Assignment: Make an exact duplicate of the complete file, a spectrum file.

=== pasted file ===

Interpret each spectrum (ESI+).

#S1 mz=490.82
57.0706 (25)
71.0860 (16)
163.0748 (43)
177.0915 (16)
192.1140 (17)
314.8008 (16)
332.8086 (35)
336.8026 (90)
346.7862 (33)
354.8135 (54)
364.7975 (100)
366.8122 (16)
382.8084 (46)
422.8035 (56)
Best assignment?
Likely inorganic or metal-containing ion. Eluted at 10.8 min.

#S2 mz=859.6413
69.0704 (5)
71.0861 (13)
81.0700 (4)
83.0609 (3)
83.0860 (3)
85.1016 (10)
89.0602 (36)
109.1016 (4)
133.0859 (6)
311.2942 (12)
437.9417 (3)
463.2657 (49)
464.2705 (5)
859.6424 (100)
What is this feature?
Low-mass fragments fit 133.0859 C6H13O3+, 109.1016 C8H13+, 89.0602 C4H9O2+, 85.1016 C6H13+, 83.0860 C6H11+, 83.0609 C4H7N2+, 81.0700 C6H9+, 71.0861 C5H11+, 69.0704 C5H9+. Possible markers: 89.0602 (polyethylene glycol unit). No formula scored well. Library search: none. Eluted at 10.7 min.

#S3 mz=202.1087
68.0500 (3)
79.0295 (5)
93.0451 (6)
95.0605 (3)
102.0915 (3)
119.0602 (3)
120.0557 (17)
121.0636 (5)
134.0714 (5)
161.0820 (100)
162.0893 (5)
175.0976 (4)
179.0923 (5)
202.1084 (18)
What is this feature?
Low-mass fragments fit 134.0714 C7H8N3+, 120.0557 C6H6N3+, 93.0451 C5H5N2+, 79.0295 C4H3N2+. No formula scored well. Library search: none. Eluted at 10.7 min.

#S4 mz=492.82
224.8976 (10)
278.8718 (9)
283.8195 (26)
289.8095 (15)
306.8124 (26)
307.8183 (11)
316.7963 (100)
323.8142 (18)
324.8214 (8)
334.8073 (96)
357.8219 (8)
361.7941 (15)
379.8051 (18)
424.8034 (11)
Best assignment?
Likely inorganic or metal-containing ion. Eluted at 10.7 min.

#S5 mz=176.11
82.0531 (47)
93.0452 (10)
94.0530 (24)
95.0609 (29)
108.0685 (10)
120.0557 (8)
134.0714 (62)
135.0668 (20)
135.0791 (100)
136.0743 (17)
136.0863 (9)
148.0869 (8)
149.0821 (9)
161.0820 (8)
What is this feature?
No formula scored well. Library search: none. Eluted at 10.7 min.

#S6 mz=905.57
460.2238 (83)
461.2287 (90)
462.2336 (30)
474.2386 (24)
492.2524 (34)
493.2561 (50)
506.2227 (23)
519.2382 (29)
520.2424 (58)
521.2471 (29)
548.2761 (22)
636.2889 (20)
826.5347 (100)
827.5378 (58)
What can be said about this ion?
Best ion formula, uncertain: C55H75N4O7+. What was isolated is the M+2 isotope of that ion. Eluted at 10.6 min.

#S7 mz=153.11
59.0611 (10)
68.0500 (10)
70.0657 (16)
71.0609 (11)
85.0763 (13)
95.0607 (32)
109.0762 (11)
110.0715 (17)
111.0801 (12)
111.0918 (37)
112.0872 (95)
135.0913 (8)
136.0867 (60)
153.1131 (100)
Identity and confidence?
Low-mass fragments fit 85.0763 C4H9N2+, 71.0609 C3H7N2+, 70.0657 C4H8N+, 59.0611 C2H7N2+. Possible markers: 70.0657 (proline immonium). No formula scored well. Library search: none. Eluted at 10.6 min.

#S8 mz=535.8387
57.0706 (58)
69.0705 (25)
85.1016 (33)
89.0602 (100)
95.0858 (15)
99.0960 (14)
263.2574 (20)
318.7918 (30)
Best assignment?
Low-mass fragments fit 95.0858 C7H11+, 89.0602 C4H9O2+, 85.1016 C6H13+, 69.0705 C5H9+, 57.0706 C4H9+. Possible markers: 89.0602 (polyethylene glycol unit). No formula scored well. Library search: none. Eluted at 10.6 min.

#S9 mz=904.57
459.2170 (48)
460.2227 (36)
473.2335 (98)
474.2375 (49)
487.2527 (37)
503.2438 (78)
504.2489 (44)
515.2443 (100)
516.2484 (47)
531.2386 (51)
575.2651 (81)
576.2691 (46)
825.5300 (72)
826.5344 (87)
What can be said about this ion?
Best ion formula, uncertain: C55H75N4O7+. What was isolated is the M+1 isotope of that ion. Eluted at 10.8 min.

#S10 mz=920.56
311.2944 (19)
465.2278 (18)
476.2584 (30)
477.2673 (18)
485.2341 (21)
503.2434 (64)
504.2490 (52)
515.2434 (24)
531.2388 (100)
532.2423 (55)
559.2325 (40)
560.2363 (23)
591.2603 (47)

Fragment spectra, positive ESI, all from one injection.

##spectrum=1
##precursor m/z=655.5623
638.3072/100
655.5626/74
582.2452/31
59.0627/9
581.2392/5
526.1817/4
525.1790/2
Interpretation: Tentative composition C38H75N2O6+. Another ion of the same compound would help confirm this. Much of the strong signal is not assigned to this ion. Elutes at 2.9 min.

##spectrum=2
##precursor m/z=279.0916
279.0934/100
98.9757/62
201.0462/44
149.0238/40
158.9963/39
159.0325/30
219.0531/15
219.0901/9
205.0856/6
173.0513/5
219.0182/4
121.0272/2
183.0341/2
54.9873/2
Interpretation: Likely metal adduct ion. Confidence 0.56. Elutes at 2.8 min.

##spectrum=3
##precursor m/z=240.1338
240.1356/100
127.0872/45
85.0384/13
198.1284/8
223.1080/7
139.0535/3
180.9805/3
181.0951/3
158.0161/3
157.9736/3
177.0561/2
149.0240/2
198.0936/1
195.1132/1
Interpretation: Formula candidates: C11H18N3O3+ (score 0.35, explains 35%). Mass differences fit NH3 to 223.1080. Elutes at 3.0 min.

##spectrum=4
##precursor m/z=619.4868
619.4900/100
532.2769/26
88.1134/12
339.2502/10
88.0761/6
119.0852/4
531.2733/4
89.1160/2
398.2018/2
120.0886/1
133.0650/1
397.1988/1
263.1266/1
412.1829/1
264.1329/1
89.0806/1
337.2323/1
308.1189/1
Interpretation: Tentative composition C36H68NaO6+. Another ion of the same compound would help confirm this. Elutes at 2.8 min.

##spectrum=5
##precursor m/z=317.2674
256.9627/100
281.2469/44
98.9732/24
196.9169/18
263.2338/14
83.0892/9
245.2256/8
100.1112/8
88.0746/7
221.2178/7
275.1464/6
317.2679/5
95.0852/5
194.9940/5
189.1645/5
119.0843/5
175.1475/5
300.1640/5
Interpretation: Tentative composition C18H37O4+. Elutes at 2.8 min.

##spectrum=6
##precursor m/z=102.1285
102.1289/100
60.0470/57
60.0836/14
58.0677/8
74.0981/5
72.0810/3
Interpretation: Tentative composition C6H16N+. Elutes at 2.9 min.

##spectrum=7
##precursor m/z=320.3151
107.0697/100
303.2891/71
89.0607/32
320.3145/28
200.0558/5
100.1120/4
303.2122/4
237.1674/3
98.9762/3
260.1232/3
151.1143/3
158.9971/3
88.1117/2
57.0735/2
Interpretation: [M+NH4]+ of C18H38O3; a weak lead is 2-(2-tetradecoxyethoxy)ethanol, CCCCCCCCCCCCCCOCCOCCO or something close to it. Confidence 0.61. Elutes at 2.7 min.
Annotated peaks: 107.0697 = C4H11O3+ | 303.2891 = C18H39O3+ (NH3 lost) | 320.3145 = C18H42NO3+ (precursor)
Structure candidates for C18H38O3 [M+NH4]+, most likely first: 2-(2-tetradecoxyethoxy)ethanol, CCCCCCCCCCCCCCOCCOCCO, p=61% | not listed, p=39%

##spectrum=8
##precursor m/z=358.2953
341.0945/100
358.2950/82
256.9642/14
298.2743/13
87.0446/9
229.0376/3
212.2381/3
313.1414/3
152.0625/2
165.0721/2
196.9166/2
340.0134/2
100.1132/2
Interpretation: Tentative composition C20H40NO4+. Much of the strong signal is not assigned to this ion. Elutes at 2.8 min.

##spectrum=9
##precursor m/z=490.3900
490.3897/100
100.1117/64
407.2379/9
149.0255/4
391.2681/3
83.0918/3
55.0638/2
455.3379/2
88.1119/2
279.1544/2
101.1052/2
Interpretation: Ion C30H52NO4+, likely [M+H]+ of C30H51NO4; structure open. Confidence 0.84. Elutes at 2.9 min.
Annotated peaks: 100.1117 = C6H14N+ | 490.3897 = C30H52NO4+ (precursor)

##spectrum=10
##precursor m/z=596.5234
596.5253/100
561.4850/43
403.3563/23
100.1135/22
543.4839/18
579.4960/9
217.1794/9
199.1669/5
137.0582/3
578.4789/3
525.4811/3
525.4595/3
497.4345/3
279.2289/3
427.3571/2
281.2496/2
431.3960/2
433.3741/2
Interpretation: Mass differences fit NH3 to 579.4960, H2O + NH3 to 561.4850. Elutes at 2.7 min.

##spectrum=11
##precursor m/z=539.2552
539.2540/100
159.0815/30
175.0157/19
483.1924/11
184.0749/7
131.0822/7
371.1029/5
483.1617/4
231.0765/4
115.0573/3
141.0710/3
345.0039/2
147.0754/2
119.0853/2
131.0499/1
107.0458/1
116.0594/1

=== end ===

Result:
Interpret each spectrum (ESI+).

#S1 mz=490.82
57.0706 (25)
71.0860 (16)
163.0748 (43)
177.0915 (16)
192.1140 (17)
314.8008 (16)
332.8086 (35)
336.8026 (90)
346.7862 (33)
354.8135 (54)
364.7975 (100)
366.8122 (16)
382.8084 (46)
422.8035 (56)
Best assignment?
Likely inorganic or metal-containing ion. Eluted at 10.8 min.

#S2 mz=859.6413
69.0704 (5)
71.0861 (13)
81.0700 (4)
83.0609 (3)
83.0860 (3)
85.1016 (10)
89.0602 (36)
109.1016 (4)
133.0859 (6)
311.2942 (12)
437.9417 (3)
463.2657 (49)
464.2705 (5)
859.6424 (100)
What is this feature?
Low-mass fragments fit 133.0859 C6H13O3+, 109.1016 C8H13+, 89.0602 C4H9O2+, 85.1016 C6H13+, 83.0860 C6H11+, 83.0609 C4H7N2+, 81.0700 C6H9+, 71.0861 C5H11+, 69.0704 C5H9+. Possible markers: 89.0602 (polyethylene glycol unit). No formula scored well. Library search: none. Eluted at 10.7 min.

#S3 mz=202.1087
68.0500 (3)
79.0295 (5)
93.0451 (6)
95.0605 (3)
102.0915 (3)
119.0602 (3)
120.0557 (17)
121.0636 (5)
134.0714 (5)
161.0820 (100)
162.0893 (5)
175.0976 (4)
179.0923 (5)
202.1084 (18)
What is this feature?
Low-mass fragments fit 134.0714 C7H8N3+, 120.0557 C6H6N3+, 93.0451 C5H5N2+, 79.0295 C4H3N2+. No formula scored well. Library search: none. Eluted at 10.7 min.

#S4 mz=492.82
224.8976 (10)
278.8718 (9)
283.8195 (26)
289.8095 (15)
306.8124 (26)
307.8183 (11)
316.7963 (100)
323.8142 (18)
324.8214 (8)
334.8073 (96)
357.8219 (8)
361.7941 (15)
379.8051 (18)
424.8034 (11)
Best assignment?
Likely inorganic or metal-containing ion. Eluted at 10.7 min.

#S5 mz=176.11
82.0531 (47)
93.0452 (10)
94.0530 (24)
95.0609 (29)
108.0685 (10)
120.0557 (8)
134.0714 (62)
135.0668 (20)
135.0791 (100)
136.0743 (17)
136.0863 (9)
148.0869 (8)
149.0821 (9)
161.0820 (8)
What is this feature?
No formula scored well. Library search: none. Eluted at 10.7 min.

#S6 mz=905.57
460.2238 (83)
461.2287 (90)
462.2336 (30)
474.2386 (24)
492.2524 (34)
493.2561 (50)
506.2227 (23)
519.2382 (29)
520.2424 (58)
521.2471 (29)
548.2761 (22)
636.2889 (20)
826.5347 (100)
827.5378 (58)
What can be said about this ion?
Best ion formula, uncertain: C55H75N4O7+. What was isolated is the M+2 isotope of that ion. Eluted at 10.6 min.

#S7 mz=153.11
59.0611 (10)
68.0500 (10)
70.0657 (16)
71.0609 (11)
85.0763 (13)
95.0607 (32)
109.0762 (11)
110.0715 (17)
111.0801 (12)
111.0918 (37)
112.0872 (95)
135.0913 (8)
136.0867 (60)
153.1131 (100)
Identity and confidence?
Low-mass fragments fit 85.0763 C4H9N2+, 71.0609 C3H7N2+, 70.0657 C4H8N+, 59.0611 C2H7N2+. Possible markers: 70.0657 (proline immonium). No formula scored well. Library search: none. Eluted at 10.6 min.

#S8 mz=535.8387
57.0706 (58)
69.0705 (25)
85.1016 (33)
89.0602 (100)
95.0858 (15)
99.0960 (14)
263.2574 (20)
318.7918 (30)
Best assignment?
Low-mass fragments fit 95.0858 C7H11+, 89.0602 C4H9O2+, 85.1016 C6H13+, 69.0705 C5H9+, 57.0706 C4H9+. Possible markers: 89.0602 (polyethylene glycol unit). No formula scored well. Library search: none. Eluted at 10.6 min.

#S9 mz=904.57
459.2170 (48)
460.2227 (36)
473.2335 (98)
474.2375 (49)
487.2527 (37)
503.2438 (78)
504.2489 (44)
515.2443 (100)
516.2484 (47)
531.2386 (51)
575.2651 (81)
576.2691 (46)
825.5300 (72)
826.5344 (87)
What can be said about this ion?
Best ion formula, uncertain: C55H75N4O7+. What was isolated is the M+1 isotope of that ion. Eluted at 10.8 min.

#S10 mz=920.56
311.2944 (19)
465.2278 (18)
476.2584 (30)
477.2673 (18)
485.2341 (21)
503.2434 (64)
504.2490 (52)
515.2434 (24)
531.2388 (100)
532.2423 (55)
559.2325 (40)
560.2363 (23)
591.2603 (47)

Fragment spectra, positive ESI, all from one injection.

##spectrum=1
##precursor m/z=655.5623
638.3072/100
655.5626/74
582.2452/31
59.0627/9
581.2392/5
526.1817/4
525.1790/2
Interpretation: Tentative composition C38H75N2O6+. Another ion of the same compound would help confirm this. Much of the strong signal is not assigned to this ion. Elutes at 2.9 min.

##spectrum=2
##precursor m/z=279.0916
279.0934/100
98.9757/62
201.0462/44
149.0238/40
158.9963/39
159.0325/30
219.0531/15
219.0901/9
205.0856/6
173.0513/5
219.0182/4
121.0272/2
183.0341/2
54.9873/2
Interpretation: Likely metal adduct ion. Confidence 0.56. Elutes at 2.8 min.

##spectrum=3
##precursor m/z=240.1338
240.1356/100
127.0872/45
85.0384/13
198.1284/8
223.1080/7
139.0535/3
180.9805/3
181.0951/3
158.0161/3
157.9736/3
177.0561/2
149.0240/2
198.0936/1
195.1132/1
Interpretation: Formula candidates: C11H18N3O3+ (score 0.35, explains 35%). Mass differences fit NH3 to 223.1080. Elutes at 3.0 min.

##spectrum=4
##precursor m/z=619.4868
619.4900/100
532.2769/26
88.1134/12
339.2502/10
88.0761/6
119.0852/4
531.2733/4
89.1160/2
398.2018/2
120.0886/1
133.0650/1
397.1988/1
263.1266/1
412.1829/1
264.1329/1
89.0806/1
337.2323/1
308.1189/1
Interpretation: Tentative composition C36H68NaO6+. Another ion of the same compound would help confirm this. Elutes at 2.8 min.

##spectrum=5
##precursor m/z=317.2674
256.9627/100
281.2469/44
98.9732/24
196.9169/18
263.2338/14
83.0892/9
245.2256/8
100.1112/8
88.0746/7
221.2178/7
275.1464/6
317.2679/5
95.0852/5
194.9940/5
189.1645/5
119.0843/5
175.1475/5
300.1640/5
Interpretation: Tentative composition C18H37O4+. Elutes at 2.8 min.

##spectrum=6
##precursor m/z=102.1285
102.1289/100
60.0470/57
60.0836/14
58.0677/8
74.0981/5
72.0810/3
Interpretation: Tentative composition C6H16N+. Elutes at 2.9 min.

##spectrum=7
##precursor m/z=320.3151
107.0697/100
303.2891/71
89.0607/32
320.3145/28
200.0558/5
100.1120/4
303.2122/4
237.1674/3
98.9762/3
260.1232/3
151.1143/3
158.9971/3
88.1117/2
57.0735/2
Interpretation: [M+NH4]+ of C18H38O3; a weak lead is 2-(2-tetradecoxyethoxy)ethanol, CCCCCCCCCCCCCCOCCOCCO or something close to it. Confidence 0.61. Elutes at 2.7 min.
Annotated peaks: 107.0697 = C4H11O3+ | 303.2891 = C18H39O3+ (NH3 lost) | 320.3145 = C18H42NO3+ (precursor)
Structure candidates for C18H38O3 [M+NH4]+, most likely first: 2-(2-tetradecoxyethoxy)ethanol, CCCCCCCCCCCCCCOCCOCCO, p=61% | not listed, p=39%

##spectrum=8
##precursor m/z=358.2953
341.0945/100
358.2950/82
256.9642/14
298.2743/13
87.0446/9
229.0376/3
212.2381/3
313.1414/3
152.0625/2
165.0721/2
196.9166/2
340.0134/2
100.1132/2
Interpretation: Tentative composition C20H40NO4+. Much of the strong signal is not assigned to this ion. Elutes at 2.8 min.

##spectrum=9
##precursor m/z=490.3900
490.3897/100
100.1117/64
407.2379/9
149.0255/4
391.2681/3
83.0918/3
55.0638/2
455.3379/2
88.1119/2
279.1544/2
101.1052/2
Interpretation: Ion C30H52NO4+, likely [M+H]+ of C30H51NO4; structure open. Confidence 0.84. Elutes at 2.9 min.
Annotated peaks: 100.1117 = C6H14N+ | 490.3897 = C30H52NO4+ (precursor)

##spectrum=10
##precursor m/z=596.5234
596.5253/100
561.4850/43
403.3563/23
100.1135/22
543.4839/18
579.4960/9
217.1794/9
199.1669/5
137.0582/3
578.4789/3
525.4811/3
525.4595/3
497.4345/3
279.2289/3
427.3571/2
281.2496/2
431.3960/2
433.3741/2
Interpretation: Mass differences fit NH3 to 579.4960, H2O + NH3 to 561.4850. Elutes at 2.7 min.

##spectrum=11
##precursor m/z=539.2552
539.2540/100
159.0815/30
175.0157/19
483.1924/11
184.0749/7
131.0822/7
371.1029/5
483.1617/4
231.0765/4
115.0573/3
141.0710/3
345.0039/2
147.0754/2
119.0853/2
131.0499/1
107.0458/1
116.0594/1